Under the skillful direction of Weylin Symes, Gloucester Stage, in collaboration with Stoneham Theatre, opens its season with “Sweet and Sad”. The production introduces us to the five members of the fictional Apple family, who are at the center of four plays by American playwright Richard Nelson. “Sweet and Sad” is the second in the chronological series. All are set in Rhinebeck, N.Y., and all focus on either an election or a significant historical anniversary.
In “Sweet and Sad”, the Apple family assembles uncomfortably on the tenth anniversary of 9/11 (the New York Public Theater opening night was actually September 11, 2011). Although the family members — siblings Marian, Barbara, Jane and Richard, and their Uncle Benjamin — spend less time talking about the events of 9/11 than their own personal histories, the significance of the day officially devoted to loss and remembrance casts an indelible shadow.
Even though Barbara (Karen MacDonald whose nuanced performance brings to mind Diane Wiest at her finest), a schoolteacher whose Rhinebeck home hosts the family brunch, early on states that the day is not one to talk politics, the reason for the gathering is to attend a commemoration her students will perform that evening. Uncle Benjamin, who moved in with caretaker Barbara after his brilliant acting career was cut short by a heart attack that left him amnesiac, will read Walt Whitman’s “The Wound Dresser”.
Marian, also a teacher, has just moved in with Barbara, seeking refuge from a recent separation from her husband. Manhattanites Richard, a Wall Street lawyer, and Jane, a writer, round out the family. Tim, Jane’s sometimes boyfriend and an actor currently relegated to waiting tables, walks the fine line between blending in and being unobtrusive.
It’s hard to know where to start praising this production.
The lights rise on a large set that makes good use of the entire stage and yet also creates an intimate dining room setting for the family to share a late lunch and squabble. Each actor embodies his role with a stunning naturalism, breathing life and depth into his role. The same cast staged the first of the four-part Apple family plays, “Hopey Changey,” earlier at Stoneham Theater, and their obvious comfort with each other is the stuff stellar ensemble acting is all about. They are so physically at ease that the audience really does feel like it’s eavesdropping on a family reunion.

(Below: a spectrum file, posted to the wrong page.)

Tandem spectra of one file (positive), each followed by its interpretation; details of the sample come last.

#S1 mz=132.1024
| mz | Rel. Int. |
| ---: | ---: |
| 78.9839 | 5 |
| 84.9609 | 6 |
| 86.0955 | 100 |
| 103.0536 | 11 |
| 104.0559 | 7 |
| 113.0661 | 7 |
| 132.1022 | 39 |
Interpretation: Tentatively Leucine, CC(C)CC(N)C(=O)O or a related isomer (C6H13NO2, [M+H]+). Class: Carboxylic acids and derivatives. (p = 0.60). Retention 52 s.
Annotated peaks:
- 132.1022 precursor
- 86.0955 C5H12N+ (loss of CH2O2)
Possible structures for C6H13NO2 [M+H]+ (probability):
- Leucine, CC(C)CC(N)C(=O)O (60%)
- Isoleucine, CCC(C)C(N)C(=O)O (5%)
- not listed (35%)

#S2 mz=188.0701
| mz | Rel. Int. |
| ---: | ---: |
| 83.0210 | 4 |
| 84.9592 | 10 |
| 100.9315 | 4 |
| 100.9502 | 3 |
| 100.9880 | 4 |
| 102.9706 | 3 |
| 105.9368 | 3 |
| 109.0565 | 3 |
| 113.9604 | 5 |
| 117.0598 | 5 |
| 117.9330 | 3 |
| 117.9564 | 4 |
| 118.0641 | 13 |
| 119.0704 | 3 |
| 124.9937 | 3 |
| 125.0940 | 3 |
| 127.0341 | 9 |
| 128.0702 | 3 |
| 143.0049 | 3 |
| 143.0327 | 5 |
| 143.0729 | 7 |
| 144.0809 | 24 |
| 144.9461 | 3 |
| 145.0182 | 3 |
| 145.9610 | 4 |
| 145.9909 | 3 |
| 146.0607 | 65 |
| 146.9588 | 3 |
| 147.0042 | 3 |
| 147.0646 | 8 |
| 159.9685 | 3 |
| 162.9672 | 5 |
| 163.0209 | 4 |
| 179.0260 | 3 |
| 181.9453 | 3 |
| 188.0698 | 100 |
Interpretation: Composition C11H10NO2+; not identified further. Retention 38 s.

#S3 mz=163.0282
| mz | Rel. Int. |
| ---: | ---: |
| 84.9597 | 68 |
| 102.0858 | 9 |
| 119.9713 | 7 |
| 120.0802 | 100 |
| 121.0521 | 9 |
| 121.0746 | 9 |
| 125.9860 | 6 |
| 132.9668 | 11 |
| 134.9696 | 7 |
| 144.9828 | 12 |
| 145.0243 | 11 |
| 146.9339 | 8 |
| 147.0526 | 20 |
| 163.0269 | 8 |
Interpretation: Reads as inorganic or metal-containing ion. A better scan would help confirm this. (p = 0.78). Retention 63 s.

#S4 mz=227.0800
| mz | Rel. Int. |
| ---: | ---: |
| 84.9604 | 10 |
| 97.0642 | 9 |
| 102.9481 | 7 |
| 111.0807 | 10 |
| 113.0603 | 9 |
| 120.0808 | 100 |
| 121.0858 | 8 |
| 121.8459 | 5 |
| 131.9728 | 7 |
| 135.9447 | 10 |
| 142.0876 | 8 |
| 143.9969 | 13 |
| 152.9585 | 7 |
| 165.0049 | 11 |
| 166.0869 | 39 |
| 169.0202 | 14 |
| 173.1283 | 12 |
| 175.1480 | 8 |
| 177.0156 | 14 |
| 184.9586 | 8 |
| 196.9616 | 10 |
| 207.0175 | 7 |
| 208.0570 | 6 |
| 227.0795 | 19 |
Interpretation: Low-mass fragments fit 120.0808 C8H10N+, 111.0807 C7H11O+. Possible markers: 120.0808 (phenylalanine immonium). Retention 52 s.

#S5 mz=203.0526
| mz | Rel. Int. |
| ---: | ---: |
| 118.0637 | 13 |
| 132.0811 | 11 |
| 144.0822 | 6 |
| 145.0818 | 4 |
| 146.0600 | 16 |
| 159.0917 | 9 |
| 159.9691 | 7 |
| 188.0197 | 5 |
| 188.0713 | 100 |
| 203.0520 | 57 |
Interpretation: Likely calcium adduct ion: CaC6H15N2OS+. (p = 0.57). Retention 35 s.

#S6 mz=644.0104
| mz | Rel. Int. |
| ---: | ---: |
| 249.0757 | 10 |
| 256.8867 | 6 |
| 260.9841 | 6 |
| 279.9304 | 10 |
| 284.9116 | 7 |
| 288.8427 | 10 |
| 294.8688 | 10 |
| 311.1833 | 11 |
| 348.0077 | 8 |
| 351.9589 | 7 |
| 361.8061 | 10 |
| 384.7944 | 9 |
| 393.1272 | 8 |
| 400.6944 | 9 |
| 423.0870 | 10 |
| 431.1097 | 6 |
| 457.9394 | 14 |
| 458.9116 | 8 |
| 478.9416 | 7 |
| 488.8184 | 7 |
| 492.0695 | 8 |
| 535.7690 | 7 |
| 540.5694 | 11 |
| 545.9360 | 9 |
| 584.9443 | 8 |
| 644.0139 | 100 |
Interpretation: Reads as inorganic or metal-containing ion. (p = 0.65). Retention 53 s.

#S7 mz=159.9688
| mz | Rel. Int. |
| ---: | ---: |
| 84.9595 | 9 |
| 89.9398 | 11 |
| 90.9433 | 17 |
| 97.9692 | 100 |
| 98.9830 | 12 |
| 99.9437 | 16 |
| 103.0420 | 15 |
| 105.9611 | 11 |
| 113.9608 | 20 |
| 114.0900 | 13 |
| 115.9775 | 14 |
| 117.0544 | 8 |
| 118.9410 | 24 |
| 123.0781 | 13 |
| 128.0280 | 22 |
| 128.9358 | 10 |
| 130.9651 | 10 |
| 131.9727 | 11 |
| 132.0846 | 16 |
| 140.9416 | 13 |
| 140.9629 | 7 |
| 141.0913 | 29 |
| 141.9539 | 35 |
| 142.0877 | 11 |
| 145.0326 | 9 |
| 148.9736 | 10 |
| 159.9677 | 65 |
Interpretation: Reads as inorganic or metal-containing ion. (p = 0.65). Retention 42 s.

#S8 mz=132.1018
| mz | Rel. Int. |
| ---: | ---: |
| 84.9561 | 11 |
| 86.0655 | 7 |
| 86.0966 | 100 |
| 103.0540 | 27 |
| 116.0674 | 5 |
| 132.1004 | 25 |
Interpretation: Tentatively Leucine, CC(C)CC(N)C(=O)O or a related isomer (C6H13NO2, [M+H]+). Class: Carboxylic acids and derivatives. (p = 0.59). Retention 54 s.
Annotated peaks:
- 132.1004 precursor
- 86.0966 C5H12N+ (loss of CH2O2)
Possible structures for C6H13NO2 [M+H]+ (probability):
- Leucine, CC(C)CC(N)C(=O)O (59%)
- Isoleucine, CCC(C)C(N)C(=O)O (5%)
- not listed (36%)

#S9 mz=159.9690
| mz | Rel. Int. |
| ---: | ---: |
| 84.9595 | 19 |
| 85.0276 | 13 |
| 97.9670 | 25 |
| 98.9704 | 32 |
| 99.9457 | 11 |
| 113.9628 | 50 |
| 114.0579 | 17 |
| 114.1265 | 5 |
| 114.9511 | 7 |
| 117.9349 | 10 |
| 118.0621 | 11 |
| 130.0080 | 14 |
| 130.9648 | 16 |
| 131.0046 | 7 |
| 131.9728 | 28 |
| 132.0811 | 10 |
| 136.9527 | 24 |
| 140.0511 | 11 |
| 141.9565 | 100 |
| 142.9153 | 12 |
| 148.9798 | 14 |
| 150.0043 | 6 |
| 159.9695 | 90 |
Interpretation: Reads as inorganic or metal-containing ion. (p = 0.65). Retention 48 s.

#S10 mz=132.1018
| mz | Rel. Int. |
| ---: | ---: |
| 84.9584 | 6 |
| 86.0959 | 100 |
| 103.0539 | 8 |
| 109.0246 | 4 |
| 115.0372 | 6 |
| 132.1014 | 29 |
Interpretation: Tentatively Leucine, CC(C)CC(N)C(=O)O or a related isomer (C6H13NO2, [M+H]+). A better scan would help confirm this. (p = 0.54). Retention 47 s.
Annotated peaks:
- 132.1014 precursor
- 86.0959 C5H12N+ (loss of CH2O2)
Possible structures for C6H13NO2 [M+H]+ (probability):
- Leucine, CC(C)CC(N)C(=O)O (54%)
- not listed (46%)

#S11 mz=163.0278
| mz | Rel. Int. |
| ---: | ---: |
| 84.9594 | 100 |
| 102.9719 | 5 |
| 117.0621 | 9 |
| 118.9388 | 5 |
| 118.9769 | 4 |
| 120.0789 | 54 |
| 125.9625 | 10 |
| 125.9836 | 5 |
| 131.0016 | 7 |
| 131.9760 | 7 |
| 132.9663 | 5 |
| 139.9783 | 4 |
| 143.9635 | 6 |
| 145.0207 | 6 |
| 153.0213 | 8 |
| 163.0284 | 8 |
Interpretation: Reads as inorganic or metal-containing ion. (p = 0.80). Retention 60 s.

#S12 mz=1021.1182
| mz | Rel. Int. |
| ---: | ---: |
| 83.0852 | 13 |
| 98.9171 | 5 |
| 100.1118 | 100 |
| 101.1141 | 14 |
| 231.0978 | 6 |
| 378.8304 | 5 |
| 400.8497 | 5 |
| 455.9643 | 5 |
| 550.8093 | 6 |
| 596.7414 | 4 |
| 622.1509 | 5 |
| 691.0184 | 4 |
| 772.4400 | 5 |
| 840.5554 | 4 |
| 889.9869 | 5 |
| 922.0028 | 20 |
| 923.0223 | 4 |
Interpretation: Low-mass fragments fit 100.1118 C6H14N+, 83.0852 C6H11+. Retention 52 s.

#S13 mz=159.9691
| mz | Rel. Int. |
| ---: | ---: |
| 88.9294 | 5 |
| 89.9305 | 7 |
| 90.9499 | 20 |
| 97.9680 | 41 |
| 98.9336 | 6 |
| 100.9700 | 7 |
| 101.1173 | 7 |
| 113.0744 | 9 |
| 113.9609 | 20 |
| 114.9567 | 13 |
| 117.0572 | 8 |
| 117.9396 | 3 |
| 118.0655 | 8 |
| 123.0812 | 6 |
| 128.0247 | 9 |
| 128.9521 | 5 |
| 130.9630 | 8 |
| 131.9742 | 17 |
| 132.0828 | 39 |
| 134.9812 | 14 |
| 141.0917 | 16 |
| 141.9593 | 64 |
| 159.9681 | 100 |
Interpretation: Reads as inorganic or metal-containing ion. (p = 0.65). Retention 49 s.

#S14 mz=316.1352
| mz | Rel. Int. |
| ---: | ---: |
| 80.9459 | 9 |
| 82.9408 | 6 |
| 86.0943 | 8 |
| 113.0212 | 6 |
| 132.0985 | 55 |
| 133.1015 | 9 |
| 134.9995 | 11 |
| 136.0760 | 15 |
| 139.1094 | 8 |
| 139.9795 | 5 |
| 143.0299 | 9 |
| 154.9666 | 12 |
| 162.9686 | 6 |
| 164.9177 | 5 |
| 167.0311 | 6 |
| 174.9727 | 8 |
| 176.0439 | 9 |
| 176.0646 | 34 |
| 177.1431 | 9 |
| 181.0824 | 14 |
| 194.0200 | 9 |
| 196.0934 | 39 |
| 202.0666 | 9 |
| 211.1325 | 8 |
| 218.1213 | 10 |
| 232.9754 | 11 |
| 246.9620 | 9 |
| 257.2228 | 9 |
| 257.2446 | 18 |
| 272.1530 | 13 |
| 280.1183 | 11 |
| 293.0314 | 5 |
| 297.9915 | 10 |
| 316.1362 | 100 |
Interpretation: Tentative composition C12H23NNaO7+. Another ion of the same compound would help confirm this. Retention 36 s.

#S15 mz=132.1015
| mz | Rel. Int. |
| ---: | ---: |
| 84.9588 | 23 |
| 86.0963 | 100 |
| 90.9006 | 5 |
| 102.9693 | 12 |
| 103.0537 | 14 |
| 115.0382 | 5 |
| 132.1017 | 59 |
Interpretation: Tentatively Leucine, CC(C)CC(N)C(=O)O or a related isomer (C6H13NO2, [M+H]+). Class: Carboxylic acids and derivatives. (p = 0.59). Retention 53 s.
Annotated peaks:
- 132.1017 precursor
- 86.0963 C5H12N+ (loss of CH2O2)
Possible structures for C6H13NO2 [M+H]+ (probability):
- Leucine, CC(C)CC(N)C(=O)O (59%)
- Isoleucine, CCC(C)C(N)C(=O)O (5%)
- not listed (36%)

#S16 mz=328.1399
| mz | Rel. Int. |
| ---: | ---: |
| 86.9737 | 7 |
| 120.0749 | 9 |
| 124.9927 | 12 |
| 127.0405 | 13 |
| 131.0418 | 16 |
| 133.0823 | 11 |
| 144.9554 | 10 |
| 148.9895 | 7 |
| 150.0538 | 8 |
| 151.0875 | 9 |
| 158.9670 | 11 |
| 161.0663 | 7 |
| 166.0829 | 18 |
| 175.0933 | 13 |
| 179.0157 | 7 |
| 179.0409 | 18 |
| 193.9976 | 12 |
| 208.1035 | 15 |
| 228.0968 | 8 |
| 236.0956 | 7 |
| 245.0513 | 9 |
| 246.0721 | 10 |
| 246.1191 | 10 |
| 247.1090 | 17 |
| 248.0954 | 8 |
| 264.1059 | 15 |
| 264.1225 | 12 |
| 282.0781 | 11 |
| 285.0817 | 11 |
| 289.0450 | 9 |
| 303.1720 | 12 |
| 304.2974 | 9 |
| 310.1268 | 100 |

Symes, producing director at Stoneham, brings a light but quirky touch to the show, allowing the characters to explore their characters’ eccentricities and individuality without jeopardizing the cohesive fabric of their shared histories. Watching the siblings interact as adults, you can imagine what they must have been like as kids. And having the actors really eat real food (in some cases going back for seconds) is nothing short of brilliant.
Which brings us last, but hardly least, to Nelson’s script. In fewer than two intermission-less hours, he lets us through the keyhole to glimpse a family’s most perilous secrets while making us think about such broad and weighty topics as: the roles of memory and memorials; what drives young people to suicide; and the state of the nation. The characters overlap and interrupt and answer for each other with the familiarity of broken thoughts and familial patterns. We witness the passive-aggressive, judgmental and ultimately supportive Apple family dance. His dialogue (and its flawless delivery) points to as much what is not said as to what is.
The only time all the Apples manage to sit still and listen quietly is when Uncle Benjamin practices reading “The Wound-Dresser”. Whitman’s poem is a tribute to the memory of the Civil War soldiers he tended during his time as a nurse, but when we hear, “I sit by the restless all the dark night; some are so young, some suffer so much, I recall the experience sweet and sad,” he could be talking about the Apple family today.
Pictured at top: Karen MacDonald (Barbara Apple) makes her sisterly point with Laura Latreille (Jane Apple Halls).
(Photo by GARY NG)
“Sweet and Sad” is at Gloucester Stage, 267 East Main St. through June 20. For tickets, go to gloucesterstage.com or call 978-281-4433.